Best Of :: Sports & Recreation
Daniels Park is in a part of Douglas County dominated by gated communities and homes beyond the means of the 99 percent. But you don't have to be stupendously wealthy to enjoy this spectacular slice of Colorado. The 1,000-acre property was donated to the City and County of Denver by Miss Florence Martin more than eighty years ago, and since the early days, an 800-acre preserve for a buffalo herd has been among its grabbiest attractions. But there's a lot more to see than just bison: On a clear day, visitors can experience one of the great views in the state, stretching from Pikes Peak to Long's Peak, as well as gorgeous hiking and picnicking areas. And despite the park's location, there's no admission fee.
The folks at Coors Field prefer to use the term "holding rooms" rather than "jail cells" to describe the enclosures to which stadium security personnel takes fans who may have edged over the line of acceptable rowdiness. But they're definitely not places where anyone would like to hang out, especially during a game. The spaces are small and narrow, with the main decor being a metal bench. And while there are no locks on the doors, people placed in the rooms aren't going anywhere, as they're routinely handcuffed to a bar until Denver police can arrive and spirit them off to real jail. Anyone who spends time there will definitely think twice about returning.
Don't just take your kids out to the ball game — take them inside of it, with an eighty-minute, mile-long major-league romp around the Rockies' 76-acre facility. Kids get the most thrills exploring the dugout and getting an eye-level look at the massive field. Adults enjoy exploring the premier floors and suites, like the Wells Fargo Club Level and Coors Clubhouse, and geeking out over memorabilia that's scattered throughout the stadium. During baseball season, tours run Mondays through Saturdays, and times vary based on the game schedule. Younger kiddos (and superfans) might prefer a 45- to 60-minute private showing.
When Coors Field opened on April 26, 1995, one of the stadium's best features was the Rockpile, a section of seats to straight-away center that were available on game day and cost a single dollar. More than two decades later, that amount has gone up, but not outrageously: Tickets generally sell for between $4 and $8, depending on the date and opponent. That means that fans can still watch two Major League Baseball squads go at it in person for less than the price of going to a first-run movie. Better yet, folks in the Rockpile tend to make great company. They're not as jaded and/or bored as some season-ticket holders, nor are they more interested in partying than in the doings on the diamond, like a lot of those who hang out on the Rooftop. Rockpilers may not have much of a chance to snag a home-run ball, but they can catch the game itself in a great atmosphere.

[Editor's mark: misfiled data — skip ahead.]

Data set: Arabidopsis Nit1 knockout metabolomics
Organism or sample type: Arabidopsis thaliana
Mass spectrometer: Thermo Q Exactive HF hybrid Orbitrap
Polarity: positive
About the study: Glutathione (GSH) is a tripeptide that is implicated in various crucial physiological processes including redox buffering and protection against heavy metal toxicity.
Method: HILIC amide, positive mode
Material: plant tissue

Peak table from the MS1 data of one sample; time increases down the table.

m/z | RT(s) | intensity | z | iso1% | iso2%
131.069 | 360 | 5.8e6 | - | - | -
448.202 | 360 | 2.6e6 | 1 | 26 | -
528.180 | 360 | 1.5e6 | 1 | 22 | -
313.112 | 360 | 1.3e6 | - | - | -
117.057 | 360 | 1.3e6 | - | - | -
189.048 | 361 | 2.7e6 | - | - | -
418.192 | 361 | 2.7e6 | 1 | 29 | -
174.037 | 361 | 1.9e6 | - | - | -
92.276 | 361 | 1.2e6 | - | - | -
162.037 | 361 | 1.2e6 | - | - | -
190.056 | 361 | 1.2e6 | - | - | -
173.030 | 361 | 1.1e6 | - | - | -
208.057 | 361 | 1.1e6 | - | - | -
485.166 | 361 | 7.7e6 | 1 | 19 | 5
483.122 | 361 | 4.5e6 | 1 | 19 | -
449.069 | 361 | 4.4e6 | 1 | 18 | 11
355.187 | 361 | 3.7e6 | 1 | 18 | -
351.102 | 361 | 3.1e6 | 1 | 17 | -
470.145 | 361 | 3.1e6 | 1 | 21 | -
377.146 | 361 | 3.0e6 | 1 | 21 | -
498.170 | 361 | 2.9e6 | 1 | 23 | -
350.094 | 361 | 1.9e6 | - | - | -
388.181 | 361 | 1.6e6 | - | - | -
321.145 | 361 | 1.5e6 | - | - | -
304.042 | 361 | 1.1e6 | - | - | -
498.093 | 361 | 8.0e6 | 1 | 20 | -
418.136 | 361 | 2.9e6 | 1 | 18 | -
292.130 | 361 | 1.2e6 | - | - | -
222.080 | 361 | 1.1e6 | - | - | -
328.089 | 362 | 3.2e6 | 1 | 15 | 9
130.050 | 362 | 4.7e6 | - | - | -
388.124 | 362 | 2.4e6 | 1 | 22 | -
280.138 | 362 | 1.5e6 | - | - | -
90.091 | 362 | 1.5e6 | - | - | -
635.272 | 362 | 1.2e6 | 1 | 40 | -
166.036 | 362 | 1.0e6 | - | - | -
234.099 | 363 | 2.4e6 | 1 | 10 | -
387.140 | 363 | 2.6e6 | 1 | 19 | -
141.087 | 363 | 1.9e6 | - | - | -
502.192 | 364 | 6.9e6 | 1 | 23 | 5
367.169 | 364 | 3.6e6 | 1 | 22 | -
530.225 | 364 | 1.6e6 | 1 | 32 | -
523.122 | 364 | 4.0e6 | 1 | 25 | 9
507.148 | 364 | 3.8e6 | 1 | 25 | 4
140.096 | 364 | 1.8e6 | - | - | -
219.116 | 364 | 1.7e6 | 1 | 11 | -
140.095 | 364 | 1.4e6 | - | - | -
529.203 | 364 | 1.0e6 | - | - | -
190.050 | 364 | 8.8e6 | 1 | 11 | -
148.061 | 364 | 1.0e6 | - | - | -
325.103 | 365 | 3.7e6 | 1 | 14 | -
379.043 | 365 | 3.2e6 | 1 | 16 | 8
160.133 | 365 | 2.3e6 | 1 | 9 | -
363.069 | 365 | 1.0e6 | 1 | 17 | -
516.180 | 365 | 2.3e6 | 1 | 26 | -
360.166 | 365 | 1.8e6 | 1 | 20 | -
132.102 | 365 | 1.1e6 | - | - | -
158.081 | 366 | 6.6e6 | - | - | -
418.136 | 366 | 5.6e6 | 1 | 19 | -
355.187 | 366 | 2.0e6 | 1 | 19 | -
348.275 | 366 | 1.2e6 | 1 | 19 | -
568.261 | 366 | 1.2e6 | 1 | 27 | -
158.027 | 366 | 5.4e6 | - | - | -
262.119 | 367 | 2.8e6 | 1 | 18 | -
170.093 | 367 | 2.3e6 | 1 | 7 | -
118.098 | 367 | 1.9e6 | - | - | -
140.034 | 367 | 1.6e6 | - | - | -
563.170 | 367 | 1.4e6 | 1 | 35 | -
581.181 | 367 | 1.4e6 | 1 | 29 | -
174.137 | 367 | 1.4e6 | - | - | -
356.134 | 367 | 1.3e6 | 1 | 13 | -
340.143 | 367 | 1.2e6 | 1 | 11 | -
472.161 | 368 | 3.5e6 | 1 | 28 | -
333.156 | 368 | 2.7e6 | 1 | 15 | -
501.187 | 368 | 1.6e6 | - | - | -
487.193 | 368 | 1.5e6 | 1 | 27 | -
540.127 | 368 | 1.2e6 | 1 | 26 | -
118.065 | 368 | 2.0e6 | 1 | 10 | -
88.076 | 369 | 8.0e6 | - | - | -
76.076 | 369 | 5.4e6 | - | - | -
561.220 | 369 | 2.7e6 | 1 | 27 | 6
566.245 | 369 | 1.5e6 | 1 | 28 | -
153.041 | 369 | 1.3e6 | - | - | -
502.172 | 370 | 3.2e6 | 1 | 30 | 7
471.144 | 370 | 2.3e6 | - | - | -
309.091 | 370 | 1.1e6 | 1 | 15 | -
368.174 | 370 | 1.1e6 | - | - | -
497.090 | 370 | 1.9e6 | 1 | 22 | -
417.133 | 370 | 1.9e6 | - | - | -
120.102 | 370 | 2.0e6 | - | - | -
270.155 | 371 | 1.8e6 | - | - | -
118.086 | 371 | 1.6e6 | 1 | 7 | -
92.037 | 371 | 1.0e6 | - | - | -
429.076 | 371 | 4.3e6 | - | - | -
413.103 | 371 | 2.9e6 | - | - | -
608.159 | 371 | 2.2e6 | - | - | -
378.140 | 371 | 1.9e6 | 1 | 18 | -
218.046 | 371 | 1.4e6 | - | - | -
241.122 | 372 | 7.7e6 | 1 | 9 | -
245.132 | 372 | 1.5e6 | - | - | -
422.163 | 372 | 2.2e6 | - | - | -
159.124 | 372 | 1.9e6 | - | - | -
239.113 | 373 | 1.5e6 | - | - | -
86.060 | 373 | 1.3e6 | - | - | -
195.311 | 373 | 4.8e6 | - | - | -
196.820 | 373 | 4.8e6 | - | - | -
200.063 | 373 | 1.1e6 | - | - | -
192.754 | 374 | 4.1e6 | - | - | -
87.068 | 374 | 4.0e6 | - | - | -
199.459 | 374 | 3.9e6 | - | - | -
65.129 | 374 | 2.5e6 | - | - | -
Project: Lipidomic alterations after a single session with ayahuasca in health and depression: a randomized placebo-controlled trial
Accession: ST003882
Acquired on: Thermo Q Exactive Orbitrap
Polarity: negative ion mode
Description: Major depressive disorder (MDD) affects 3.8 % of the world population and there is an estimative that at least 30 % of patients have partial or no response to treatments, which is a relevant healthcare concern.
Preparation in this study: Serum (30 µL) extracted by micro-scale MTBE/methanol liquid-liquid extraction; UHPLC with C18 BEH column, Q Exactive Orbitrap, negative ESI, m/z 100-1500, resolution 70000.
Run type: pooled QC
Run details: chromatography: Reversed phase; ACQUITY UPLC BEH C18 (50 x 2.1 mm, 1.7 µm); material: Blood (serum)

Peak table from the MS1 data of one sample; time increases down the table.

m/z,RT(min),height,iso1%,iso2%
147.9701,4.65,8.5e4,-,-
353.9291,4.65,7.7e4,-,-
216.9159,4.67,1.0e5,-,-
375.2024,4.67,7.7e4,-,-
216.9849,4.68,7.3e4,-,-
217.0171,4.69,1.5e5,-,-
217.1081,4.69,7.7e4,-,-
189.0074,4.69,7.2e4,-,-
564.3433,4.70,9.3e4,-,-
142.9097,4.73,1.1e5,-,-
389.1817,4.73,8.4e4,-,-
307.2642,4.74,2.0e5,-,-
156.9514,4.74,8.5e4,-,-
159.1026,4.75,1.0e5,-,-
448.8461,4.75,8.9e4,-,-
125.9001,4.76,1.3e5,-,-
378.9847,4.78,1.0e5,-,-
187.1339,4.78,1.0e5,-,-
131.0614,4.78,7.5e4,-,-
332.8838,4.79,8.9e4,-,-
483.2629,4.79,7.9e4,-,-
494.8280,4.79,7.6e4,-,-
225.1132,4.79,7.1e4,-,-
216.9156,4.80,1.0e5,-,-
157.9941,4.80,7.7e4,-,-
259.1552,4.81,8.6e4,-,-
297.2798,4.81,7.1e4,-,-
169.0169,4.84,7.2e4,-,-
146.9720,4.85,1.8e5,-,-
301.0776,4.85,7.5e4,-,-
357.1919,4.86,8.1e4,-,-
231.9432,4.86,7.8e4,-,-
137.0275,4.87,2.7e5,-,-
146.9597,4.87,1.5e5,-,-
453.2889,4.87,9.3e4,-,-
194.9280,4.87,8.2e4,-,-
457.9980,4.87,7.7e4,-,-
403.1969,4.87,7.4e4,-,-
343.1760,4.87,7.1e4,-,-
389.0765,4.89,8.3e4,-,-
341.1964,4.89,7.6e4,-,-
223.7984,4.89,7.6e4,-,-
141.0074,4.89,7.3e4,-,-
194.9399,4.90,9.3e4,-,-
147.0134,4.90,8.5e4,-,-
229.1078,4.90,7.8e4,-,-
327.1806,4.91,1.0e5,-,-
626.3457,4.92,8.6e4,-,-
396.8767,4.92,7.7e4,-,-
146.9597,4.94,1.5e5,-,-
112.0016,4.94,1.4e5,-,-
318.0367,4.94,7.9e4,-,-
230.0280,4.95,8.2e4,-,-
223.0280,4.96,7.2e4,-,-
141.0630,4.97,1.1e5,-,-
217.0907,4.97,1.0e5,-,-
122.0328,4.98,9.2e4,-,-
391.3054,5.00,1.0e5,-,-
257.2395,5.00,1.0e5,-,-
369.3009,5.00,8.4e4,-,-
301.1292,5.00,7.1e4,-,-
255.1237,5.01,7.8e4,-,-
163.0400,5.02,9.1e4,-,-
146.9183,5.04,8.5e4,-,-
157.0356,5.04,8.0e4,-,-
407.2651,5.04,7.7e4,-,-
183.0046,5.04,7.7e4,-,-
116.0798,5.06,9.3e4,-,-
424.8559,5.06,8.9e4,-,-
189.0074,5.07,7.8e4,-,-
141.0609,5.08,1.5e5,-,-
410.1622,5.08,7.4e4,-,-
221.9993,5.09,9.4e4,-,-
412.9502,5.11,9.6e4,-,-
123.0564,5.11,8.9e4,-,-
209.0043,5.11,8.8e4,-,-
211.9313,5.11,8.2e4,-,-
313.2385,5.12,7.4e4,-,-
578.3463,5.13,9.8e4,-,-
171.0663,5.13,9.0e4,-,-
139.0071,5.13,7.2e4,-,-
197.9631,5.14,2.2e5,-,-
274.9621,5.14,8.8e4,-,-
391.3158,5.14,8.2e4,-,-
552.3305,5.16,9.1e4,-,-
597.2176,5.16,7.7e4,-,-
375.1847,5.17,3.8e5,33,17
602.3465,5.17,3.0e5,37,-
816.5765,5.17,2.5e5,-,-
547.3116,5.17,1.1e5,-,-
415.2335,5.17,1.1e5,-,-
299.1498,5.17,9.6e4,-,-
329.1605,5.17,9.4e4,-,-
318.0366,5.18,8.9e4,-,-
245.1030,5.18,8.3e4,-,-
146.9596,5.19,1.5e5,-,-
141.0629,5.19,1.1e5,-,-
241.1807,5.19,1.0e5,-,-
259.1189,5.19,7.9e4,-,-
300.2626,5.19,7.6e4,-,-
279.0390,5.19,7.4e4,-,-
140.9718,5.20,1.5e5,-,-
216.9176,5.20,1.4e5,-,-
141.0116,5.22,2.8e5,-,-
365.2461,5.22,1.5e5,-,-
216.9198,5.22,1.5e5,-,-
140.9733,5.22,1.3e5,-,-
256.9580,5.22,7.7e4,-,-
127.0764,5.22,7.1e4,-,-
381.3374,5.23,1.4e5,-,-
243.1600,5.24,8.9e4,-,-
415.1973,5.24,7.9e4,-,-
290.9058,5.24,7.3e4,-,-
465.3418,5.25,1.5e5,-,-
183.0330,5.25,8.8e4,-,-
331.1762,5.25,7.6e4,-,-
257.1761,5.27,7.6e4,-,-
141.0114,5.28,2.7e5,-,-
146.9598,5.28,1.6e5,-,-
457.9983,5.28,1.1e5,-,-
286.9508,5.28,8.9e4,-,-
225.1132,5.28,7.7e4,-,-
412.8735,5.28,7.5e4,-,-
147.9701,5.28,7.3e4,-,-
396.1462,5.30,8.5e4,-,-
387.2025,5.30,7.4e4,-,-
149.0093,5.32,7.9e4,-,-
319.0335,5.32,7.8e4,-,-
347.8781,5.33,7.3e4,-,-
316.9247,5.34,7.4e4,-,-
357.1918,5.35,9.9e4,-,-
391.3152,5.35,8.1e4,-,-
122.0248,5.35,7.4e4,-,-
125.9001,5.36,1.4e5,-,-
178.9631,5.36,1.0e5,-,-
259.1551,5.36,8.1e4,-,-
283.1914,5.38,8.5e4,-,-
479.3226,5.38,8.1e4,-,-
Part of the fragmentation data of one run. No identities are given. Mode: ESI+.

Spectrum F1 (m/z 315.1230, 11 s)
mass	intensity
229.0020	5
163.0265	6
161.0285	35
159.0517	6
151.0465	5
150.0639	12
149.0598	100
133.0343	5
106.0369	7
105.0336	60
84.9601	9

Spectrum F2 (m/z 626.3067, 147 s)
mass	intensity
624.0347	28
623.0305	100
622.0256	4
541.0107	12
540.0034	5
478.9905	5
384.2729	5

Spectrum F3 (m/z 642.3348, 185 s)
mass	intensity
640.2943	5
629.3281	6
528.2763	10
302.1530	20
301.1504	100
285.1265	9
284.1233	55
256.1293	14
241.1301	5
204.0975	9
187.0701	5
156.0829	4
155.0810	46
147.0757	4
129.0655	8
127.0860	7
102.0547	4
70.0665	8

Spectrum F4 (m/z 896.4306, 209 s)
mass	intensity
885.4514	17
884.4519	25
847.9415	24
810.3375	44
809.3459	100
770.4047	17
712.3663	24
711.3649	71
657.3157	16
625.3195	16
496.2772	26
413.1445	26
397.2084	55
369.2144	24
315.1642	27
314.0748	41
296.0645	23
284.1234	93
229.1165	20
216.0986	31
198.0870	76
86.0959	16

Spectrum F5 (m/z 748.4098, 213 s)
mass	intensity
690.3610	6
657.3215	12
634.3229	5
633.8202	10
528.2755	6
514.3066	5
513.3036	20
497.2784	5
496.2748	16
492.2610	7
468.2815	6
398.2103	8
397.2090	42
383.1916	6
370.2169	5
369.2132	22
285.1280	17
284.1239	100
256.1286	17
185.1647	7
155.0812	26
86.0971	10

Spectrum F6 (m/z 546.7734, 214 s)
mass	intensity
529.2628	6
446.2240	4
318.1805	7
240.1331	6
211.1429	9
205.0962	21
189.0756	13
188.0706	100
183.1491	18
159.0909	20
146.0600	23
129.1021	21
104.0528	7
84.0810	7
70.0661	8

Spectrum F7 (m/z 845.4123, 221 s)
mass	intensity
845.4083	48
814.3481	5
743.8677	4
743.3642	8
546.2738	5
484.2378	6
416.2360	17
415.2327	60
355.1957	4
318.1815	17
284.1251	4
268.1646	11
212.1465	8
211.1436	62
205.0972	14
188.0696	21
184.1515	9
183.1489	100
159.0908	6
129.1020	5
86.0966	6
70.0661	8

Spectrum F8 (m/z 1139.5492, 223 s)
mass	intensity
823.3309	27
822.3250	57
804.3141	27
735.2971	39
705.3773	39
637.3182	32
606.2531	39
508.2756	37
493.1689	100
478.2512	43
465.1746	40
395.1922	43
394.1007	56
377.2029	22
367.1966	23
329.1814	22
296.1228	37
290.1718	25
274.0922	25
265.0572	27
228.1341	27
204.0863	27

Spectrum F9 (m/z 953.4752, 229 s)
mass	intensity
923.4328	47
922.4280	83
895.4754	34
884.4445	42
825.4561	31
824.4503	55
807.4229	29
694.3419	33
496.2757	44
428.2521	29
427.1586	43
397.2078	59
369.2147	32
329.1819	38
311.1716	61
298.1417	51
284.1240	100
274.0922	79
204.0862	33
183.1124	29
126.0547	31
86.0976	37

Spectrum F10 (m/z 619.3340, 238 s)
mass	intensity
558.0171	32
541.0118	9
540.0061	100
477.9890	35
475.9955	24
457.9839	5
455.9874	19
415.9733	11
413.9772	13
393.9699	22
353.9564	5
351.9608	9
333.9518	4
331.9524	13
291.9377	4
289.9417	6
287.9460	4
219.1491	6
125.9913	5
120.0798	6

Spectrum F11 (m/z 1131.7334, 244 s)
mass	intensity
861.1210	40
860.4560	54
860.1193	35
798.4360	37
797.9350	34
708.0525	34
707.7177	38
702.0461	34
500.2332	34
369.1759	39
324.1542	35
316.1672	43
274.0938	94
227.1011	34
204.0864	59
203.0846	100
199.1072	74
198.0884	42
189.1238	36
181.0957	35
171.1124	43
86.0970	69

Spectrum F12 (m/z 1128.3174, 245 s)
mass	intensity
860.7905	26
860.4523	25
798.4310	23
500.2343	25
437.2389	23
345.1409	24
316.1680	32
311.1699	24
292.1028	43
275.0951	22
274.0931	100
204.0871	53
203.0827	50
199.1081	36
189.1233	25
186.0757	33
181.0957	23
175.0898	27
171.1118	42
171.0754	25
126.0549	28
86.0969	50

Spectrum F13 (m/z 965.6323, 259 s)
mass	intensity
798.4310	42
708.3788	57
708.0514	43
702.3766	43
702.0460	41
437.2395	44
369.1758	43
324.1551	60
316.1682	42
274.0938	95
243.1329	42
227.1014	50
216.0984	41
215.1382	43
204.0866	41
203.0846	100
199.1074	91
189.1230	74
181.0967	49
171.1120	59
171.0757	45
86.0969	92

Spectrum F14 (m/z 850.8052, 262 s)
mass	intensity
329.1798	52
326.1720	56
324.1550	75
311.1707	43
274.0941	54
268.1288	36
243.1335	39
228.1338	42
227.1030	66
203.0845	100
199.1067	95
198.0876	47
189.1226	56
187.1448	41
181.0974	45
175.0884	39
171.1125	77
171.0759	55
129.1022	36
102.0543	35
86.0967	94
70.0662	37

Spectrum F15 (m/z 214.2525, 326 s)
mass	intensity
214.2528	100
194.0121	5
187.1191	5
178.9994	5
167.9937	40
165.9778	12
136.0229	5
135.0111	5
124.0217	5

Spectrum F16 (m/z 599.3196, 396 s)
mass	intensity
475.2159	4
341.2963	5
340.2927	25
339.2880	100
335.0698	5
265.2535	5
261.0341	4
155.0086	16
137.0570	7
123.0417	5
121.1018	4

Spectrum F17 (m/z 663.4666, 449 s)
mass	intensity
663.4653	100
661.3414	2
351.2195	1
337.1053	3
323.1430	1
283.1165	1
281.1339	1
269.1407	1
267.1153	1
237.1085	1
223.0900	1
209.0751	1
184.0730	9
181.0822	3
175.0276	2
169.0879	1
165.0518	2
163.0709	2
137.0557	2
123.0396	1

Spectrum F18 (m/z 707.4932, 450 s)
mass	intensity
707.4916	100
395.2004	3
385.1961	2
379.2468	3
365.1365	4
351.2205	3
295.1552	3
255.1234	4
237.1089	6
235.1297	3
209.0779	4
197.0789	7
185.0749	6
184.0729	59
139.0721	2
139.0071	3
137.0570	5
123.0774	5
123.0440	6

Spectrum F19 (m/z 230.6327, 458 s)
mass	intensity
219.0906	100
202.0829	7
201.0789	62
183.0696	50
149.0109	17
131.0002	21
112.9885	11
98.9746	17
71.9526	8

Readers' Choice: The Rockpile
Once upon a time, Mile High Stadium was known simply as Mile High Stadium, a name embraced by every true sports fan and concert-goer in Colorado and beyond. But then came the unfortunate trend of big-bucks deals for corporate naming rights, leading to the venue's being christened Invesco Field at Mile High and, later, Sports Authority Field at Mile High. Now, following Sports Authority's bankruptcy, the Denver Metropolitan Stadium District and the Denver Broncos are looking to find a new firm willing to pay a hefty annual fee to place its logo on this beloved pile of bricks. But it will always be Mile High Stadium to us, and we'd love nothing more than for the name to stay that way permanently.
Even though John Elway and Peyton Manning have both retired and the Broncos missed the playoffs last year, demand for tickets to see the squad defend Mile High Stadium continues to be astonishing: The streak of sell-outs dates back to 1970 and is now at just shy of 370. But thanks to a clause in the operating agreement for the construction of the facility, the Broncos make 2,000 half-price tickets available for each game. Team reps confirm that this deal will be repeated again this season, probably in either June or July, giving ordinary locals who bleed blue and orange a chance to experience the spectacle live. But be ready to act fast, because the bargain tickets go very, very quickly. Last year, the entire season's allotment was gone in just twenty minutes.